0
Research Papers: Materials and Fabrication

A Comparison of Two- and Three-Dimensional Fracture Assessments in the Presence of Residual Stresses

[+] Author and Article Information
S. J. Lewis, D. J. Smith

Department of Mechanical Engineering, University of Bristol, Queen’s Building, University Walk, Bristol BS8 1TR, UK

C. E. Truman1

Department of Mechanical Engineering, University of Bristol, Queen’s Building, University Walk, Bristol BS8 1TR, UKc.e.truman@bristol.ac.uk

see Acknowledgment.

1

Corresponding author.

J. Pressure Vessel Technol 131(2), 021408 (Jan 23, 2009) (12 pages) doi:10.1115/1.3066938 History: Received August 03, 2007; Revised June 13, 2008; Published January 23, 2009

The influence of various assumptions on the modeling of cleavage fracture in the presence of residual stresses was investigated. Analyses were undertaken for modified single edge notched bend specimens, manufactured from A533B ferritic steel. The influence of residual stress fields, introduced by a method of in-plane compression, was investigated through the use of a modified J-integral, designed to retain path independence in the presence of initial stress and strain fields and nonproportional loading. Application of modified J values to predict fracture using probabilistic methods, and their use in a well-known structural integrity assessment code, showed that assumptions about levels of out-of-plane constraint, material hardening behavior, and the method of crack introduction have a significant influence on the conservatism of the resulting failure predictions. It was found that more realistic modeling of crack introduction had a major effect on the accuracy of failure predictions, with the effects of material hardening being of secondary importance.

FIGURES IN THIS ARTICLE
<>
Copyright © 2009 by American Society of Mechanical Engineers
Your Session has timed out. Please sign back in to continue.

References

Figures

Grahic Jump Location
Figure 1

Schematic illustration of the in-plane compression process used to generate RSs in modified SEN(B) specimens

Grahic Jump Location
Figure 2

Residual stress, σyy, across the uncracked ligament at the beam centerline (y=0, z=T/2) in the modified SEN(B) specimens following in-plane compression

Grahic Jump Location
Figure 3

Finite element mesh structure around the crack region and detail of crack-tip meshes: (a) square mesh and (b) focused mesh

Grahic Jump Location
Figure 4

Variation in standard (Jab) and modified (Jm)J values with domain radius from two-dimensional finite element analysis for CUCF specimens under a load of 25.1 kN and a crack length of 2.5 mm

Grahic Jump Location
Figure 5

Variation in standard (Jab) and modified (Jm)J values with domain radius from three-dimensional finite element analysis for CUCF specimens under a load of 25.1 kN and a crack length of 2.5 mm; results are shown at specimen midthickness, z=T/2

Grahic Jump Location
Figure 6

Variation in modified J integral with applied load for varying mesh structures, different hardening models, and different crack insertion procedures from a two-dimensional, plane strain, finite element model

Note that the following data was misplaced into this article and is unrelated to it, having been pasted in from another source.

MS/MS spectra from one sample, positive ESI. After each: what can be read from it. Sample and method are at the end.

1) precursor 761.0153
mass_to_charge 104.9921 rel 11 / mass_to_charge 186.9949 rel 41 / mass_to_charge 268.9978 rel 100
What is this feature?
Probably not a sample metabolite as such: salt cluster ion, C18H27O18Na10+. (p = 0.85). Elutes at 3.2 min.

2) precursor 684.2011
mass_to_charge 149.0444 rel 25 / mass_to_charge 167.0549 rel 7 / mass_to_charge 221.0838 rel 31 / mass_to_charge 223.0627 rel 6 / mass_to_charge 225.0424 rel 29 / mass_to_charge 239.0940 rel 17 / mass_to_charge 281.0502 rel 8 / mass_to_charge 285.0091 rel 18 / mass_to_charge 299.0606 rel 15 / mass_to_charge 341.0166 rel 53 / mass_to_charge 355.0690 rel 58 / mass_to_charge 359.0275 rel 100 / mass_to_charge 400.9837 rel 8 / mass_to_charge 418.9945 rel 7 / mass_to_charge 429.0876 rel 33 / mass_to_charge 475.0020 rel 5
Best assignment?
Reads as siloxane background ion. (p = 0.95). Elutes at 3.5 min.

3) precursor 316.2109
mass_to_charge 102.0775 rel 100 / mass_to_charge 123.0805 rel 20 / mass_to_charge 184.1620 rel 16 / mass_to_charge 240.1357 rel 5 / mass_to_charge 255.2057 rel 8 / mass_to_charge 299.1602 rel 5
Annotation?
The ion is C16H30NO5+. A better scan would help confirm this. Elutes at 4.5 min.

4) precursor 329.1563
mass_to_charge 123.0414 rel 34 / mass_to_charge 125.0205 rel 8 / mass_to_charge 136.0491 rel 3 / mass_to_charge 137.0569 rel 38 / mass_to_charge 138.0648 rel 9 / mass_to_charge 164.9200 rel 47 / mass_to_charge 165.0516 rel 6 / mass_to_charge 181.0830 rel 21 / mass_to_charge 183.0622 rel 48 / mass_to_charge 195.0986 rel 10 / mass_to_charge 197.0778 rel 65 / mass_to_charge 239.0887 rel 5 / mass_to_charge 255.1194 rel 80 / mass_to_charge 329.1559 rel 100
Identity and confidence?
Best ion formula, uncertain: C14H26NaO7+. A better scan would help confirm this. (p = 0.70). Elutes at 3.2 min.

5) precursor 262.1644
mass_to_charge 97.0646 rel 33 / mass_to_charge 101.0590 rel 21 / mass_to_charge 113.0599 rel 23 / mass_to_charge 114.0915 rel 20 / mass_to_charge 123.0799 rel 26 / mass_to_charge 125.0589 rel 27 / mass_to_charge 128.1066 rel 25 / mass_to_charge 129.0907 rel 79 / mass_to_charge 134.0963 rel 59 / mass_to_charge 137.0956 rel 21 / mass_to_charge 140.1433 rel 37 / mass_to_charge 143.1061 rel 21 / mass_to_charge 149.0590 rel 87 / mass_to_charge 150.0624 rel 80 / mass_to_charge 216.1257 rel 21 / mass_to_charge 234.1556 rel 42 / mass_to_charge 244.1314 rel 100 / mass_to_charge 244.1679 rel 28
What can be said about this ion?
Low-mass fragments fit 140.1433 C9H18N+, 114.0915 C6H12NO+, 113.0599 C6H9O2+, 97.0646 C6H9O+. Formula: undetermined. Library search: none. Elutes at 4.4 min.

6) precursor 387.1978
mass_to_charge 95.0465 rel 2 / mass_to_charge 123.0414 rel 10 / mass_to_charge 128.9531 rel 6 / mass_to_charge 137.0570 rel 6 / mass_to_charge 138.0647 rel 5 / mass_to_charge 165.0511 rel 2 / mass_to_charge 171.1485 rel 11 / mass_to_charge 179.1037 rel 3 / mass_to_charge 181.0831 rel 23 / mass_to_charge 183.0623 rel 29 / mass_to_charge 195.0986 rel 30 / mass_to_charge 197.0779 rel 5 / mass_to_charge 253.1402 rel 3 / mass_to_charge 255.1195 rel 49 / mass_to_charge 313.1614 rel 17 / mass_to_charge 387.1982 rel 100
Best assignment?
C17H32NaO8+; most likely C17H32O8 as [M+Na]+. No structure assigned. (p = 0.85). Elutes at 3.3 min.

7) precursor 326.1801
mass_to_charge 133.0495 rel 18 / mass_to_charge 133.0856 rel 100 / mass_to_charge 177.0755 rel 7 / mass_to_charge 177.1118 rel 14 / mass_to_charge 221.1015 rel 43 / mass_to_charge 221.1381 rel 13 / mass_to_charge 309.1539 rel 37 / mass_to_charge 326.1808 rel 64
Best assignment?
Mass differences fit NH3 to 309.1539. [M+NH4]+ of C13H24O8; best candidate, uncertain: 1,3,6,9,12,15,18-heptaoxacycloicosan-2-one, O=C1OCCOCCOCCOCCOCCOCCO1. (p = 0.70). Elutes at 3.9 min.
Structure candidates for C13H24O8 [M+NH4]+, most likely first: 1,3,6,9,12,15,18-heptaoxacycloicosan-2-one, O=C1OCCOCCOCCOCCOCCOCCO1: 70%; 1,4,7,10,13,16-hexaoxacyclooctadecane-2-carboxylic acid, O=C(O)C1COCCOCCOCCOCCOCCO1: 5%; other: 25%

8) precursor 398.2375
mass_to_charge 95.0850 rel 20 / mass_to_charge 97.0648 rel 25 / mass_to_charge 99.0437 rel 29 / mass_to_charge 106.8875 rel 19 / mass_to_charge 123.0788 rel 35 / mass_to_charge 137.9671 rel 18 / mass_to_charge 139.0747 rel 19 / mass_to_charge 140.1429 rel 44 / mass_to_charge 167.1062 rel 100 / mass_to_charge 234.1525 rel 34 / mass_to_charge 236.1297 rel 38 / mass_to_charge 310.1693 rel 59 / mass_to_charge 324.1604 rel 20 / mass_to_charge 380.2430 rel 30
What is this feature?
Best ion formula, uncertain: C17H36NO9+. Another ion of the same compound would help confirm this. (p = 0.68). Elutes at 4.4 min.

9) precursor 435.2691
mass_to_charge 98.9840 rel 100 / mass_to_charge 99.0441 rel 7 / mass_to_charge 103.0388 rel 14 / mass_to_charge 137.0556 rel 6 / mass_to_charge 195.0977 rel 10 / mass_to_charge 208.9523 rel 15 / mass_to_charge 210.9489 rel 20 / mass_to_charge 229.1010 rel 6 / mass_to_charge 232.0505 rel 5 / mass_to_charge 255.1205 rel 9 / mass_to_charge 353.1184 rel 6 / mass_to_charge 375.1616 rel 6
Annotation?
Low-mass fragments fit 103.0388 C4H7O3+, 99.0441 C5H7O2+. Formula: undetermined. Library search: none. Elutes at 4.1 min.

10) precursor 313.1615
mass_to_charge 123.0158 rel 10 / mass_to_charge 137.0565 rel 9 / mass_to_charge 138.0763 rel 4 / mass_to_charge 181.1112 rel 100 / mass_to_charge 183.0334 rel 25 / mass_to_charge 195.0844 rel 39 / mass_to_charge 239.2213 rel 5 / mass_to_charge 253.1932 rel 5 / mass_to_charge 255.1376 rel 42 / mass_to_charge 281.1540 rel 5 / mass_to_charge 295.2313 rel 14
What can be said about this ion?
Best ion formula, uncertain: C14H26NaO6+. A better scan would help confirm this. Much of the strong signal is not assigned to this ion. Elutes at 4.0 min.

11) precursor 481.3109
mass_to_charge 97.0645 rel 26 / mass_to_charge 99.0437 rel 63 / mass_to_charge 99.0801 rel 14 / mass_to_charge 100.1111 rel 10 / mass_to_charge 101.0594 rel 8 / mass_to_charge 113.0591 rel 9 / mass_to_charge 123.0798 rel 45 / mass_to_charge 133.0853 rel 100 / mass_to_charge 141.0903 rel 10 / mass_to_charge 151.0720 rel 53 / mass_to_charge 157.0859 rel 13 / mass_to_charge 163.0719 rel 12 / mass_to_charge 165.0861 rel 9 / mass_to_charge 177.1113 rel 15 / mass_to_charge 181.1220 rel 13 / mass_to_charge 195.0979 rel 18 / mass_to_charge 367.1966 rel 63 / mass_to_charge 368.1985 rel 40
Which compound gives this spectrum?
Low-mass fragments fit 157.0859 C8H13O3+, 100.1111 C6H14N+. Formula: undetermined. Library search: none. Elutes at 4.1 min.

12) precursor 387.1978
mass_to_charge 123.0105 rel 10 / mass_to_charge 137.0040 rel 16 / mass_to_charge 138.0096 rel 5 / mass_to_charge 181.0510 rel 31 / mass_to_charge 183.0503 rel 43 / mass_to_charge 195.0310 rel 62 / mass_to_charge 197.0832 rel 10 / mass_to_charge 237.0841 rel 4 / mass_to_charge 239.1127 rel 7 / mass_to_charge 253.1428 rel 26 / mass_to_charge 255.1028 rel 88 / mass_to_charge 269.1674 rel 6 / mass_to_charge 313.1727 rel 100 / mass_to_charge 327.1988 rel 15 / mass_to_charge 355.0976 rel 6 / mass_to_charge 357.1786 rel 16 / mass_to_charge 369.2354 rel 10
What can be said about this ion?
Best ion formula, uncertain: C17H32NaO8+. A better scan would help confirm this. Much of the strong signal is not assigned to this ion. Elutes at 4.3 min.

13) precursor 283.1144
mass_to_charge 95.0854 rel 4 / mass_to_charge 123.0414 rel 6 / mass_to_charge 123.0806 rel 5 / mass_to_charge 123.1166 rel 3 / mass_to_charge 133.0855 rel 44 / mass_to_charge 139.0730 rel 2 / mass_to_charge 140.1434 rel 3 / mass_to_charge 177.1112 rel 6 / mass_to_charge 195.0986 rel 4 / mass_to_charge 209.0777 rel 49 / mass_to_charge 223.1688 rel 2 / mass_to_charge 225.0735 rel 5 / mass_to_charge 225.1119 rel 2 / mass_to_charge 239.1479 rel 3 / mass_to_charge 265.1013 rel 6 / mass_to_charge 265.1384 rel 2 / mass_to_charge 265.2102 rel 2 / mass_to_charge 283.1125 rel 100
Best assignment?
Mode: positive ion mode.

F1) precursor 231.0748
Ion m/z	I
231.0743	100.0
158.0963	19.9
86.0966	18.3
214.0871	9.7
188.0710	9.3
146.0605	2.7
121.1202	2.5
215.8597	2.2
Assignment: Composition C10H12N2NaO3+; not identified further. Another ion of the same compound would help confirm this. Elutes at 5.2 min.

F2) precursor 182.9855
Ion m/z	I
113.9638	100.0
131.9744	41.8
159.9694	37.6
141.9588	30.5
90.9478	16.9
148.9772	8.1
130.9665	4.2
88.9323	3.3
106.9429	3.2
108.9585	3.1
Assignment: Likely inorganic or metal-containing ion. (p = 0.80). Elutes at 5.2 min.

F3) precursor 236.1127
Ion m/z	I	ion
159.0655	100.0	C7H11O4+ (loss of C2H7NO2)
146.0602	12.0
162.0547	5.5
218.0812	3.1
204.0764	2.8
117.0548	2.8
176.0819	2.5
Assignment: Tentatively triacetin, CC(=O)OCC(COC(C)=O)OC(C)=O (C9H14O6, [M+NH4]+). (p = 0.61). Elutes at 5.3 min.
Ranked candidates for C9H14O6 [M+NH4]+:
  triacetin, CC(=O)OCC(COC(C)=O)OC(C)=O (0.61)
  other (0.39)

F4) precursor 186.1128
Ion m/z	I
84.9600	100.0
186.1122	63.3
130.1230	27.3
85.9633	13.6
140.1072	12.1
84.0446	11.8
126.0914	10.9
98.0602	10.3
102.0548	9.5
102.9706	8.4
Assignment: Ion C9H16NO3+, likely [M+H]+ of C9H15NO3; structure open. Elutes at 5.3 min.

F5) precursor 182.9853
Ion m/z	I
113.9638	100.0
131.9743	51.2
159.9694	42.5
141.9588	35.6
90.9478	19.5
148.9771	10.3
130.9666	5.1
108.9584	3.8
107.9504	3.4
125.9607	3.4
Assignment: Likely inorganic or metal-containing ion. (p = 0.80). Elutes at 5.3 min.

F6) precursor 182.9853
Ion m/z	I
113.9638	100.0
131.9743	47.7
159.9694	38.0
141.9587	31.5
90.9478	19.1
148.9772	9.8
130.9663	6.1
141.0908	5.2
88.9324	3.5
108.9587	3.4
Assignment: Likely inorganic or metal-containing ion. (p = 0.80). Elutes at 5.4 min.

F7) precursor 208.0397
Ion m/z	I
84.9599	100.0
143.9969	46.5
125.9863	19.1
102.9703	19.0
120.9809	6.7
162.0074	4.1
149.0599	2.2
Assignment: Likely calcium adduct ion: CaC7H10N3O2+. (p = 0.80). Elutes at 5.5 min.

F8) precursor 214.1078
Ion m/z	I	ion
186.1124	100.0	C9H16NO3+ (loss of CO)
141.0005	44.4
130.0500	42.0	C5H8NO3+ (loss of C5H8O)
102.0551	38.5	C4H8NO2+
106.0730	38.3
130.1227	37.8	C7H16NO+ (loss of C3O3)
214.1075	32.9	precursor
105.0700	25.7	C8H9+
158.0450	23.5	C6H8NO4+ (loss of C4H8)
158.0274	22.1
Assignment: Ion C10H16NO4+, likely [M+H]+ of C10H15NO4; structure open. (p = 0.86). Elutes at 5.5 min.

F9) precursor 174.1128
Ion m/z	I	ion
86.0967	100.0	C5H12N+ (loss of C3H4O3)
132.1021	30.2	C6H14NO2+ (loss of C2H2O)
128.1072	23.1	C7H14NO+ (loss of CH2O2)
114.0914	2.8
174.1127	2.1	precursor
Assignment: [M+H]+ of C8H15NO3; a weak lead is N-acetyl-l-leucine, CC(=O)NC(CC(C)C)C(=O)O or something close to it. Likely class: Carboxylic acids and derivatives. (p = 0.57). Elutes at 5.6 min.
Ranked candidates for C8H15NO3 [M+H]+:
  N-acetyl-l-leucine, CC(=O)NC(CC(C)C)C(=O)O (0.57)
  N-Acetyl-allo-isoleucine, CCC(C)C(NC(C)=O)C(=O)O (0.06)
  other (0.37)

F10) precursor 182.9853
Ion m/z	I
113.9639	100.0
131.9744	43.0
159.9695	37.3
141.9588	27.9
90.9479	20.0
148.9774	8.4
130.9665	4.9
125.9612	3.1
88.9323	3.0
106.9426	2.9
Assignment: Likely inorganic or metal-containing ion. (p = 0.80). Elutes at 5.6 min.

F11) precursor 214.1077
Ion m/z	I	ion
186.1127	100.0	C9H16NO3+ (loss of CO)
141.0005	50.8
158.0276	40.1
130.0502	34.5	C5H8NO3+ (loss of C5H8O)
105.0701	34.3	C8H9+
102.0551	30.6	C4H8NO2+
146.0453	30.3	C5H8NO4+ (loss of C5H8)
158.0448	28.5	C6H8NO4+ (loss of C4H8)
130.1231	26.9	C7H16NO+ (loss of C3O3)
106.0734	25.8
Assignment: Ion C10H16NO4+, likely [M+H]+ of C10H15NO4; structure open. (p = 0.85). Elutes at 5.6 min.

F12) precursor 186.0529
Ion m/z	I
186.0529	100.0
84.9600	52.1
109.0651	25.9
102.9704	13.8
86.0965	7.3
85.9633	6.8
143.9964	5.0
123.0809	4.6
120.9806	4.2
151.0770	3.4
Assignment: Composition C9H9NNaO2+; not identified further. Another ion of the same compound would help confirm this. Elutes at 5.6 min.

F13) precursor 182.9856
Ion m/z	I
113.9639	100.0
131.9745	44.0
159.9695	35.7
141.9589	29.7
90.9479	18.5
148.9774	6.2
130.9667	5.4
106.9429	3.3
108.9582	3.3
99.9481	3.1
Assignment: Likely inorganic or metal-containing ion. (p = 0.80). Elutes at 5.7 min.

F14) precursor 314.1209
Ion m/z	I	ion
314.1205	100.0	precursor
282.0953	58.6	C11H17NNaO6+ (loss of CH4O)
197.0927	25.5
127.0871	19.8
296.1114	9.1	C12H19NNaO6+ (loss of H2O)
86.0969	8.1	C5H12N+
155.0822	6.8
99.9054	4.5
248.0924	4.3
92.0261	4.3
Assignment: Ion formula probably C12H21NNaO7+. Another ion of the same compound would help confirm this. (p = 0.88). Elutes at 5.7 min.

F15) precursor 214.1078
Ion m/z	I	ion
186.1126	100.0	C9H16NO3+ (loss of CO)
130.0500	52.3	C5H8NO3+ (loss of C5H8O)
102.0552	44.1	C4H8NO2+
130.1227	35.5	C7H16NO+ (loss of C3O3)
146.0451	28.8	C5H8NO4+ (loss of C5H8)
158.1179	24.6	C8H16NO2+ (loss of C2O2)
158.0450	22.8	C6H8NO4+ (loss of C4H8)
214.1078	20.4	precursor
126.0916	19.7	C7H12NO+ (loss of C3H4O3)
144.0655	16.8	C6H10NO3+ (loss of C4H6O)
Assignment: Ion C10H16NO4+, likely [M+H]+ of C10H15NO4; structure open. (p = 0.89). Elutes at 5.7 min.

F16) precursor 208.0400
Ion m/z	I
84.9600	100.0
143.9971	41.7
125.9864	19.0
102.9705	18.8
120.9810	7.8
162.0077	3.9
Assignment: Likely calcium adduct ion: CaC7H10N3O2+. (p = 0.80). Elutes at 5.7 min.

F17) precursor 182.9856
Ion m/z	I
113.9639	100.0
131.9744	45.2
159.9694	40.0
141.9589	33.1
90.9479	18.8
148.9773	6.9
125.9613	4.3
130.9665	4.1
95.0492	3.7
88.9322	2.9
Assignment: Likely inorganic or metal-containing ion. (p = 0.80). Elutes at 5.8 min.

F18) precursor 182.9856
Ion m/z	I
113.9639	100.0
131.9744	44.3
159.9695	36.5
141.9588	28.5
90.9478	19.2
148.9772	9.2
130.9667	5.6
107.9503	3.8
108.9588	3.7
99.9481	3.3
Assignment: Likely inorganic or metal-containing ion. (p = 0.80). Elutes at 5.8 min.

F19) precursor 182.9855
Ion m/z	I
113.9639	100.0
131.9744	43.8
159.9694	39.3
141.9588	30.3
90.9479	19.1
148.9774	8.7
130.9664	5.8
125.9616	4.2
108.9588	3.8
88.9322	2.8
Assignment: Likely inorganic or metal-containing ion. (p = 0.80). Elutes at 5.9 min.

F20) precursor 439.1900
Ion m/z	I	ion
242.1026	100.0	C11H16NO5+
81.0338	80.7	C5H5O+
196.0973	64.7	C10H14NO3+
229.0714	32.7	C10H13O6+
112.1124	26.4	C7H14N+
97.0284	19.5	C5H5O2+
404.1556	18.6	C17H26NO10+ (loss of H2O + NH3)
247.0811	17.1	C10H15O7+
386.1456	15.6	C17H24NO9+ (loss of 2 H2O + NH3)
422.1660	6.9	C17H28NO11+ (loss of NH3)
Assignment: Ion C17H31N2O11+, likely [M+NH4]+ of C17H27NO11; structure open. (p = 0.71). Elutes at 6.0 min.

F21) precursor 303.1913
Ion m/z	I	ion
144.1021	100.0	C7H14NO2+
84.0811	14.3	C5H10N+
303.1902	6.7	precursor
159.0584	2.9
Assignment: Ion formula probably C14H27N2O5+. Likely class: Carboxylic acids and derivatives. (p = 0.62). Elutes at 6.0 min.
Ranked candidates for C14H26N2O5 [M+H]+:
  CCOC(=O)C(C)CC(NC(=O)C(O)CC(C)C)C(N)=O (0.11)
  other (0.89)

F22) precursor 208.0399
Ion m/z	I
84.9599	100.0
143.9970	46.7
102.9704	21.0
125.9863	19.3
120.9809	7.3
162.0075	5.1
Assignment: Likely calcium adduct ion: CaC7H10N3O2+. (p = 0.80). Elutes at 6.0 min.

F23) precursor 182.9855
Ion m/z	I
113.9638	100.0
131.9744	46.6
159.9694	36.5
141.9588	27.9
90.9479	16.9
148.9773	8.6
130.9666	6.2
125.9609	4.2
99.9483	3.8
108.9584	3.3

Grahic Jump Location
Figure 7

Variation in modified J integral with applied load for varying mesh structures, different hardening models, and different crack insertion procedures from a three-dimensional finite element model; results are shown at specimen midthickness, z=T/2

Grahic Jump Location
Figure 8

Opening stress, σyy, across the cracked ligament at the beam centerline (y=0, z=T/2) in the modified SEN(B) specimens following in-plane compression and crack insertion

Grahic Jump Location
Figure 9

Relationship between KJm and applied stress intensity factor at failure, KIP, determined from three-dimensional finite element analysis. Results are shown at specimen midthickness, z=T/2

Grahic Jump Location
Figure 10

Prediction of CUCF failure based on two-dimensional, plane strain finite element modeling; isotropic and kinematic hardening with instantaneous crack introduction and isotropic hardening with incremental crack introduction are all considered

Grahic Jump Location
Figure 11

Prediction of CUCF failure based on three-dimensional finite element modeling; isotropic and kinematic hardening with instantaneous crack introduction and isotropic hardening with incremental crack introduction are all considered

Grahic Jump Location
Figure 12

Comparison of failure probability curves obtained from both AR fracture test results and a combined data set comprising AR and CUCF results

Grahic Jump Location
Figure 13

Failure assessment diagram based on two-dimensional modeling

Grahic Jump Location
Figure 14

Failure assessment diagram based on three-dimensional modeling

Tables

Errata

Discussions

Some tools below are only available to our subscribers or users with an online account.

Related Content

Customize your page view by dragging and repositioning the boxes below.

Related Journal Articles
Related eBook Content
Topic Collections

Sorry! You do not have access to this content. For assistance or to subscribe, please contact us:

  • TELEPHONE: 1-800-843-2763 (Toll-free in the USA)
  • EMAIL: asmedigitalcollection@asme.org
Sign In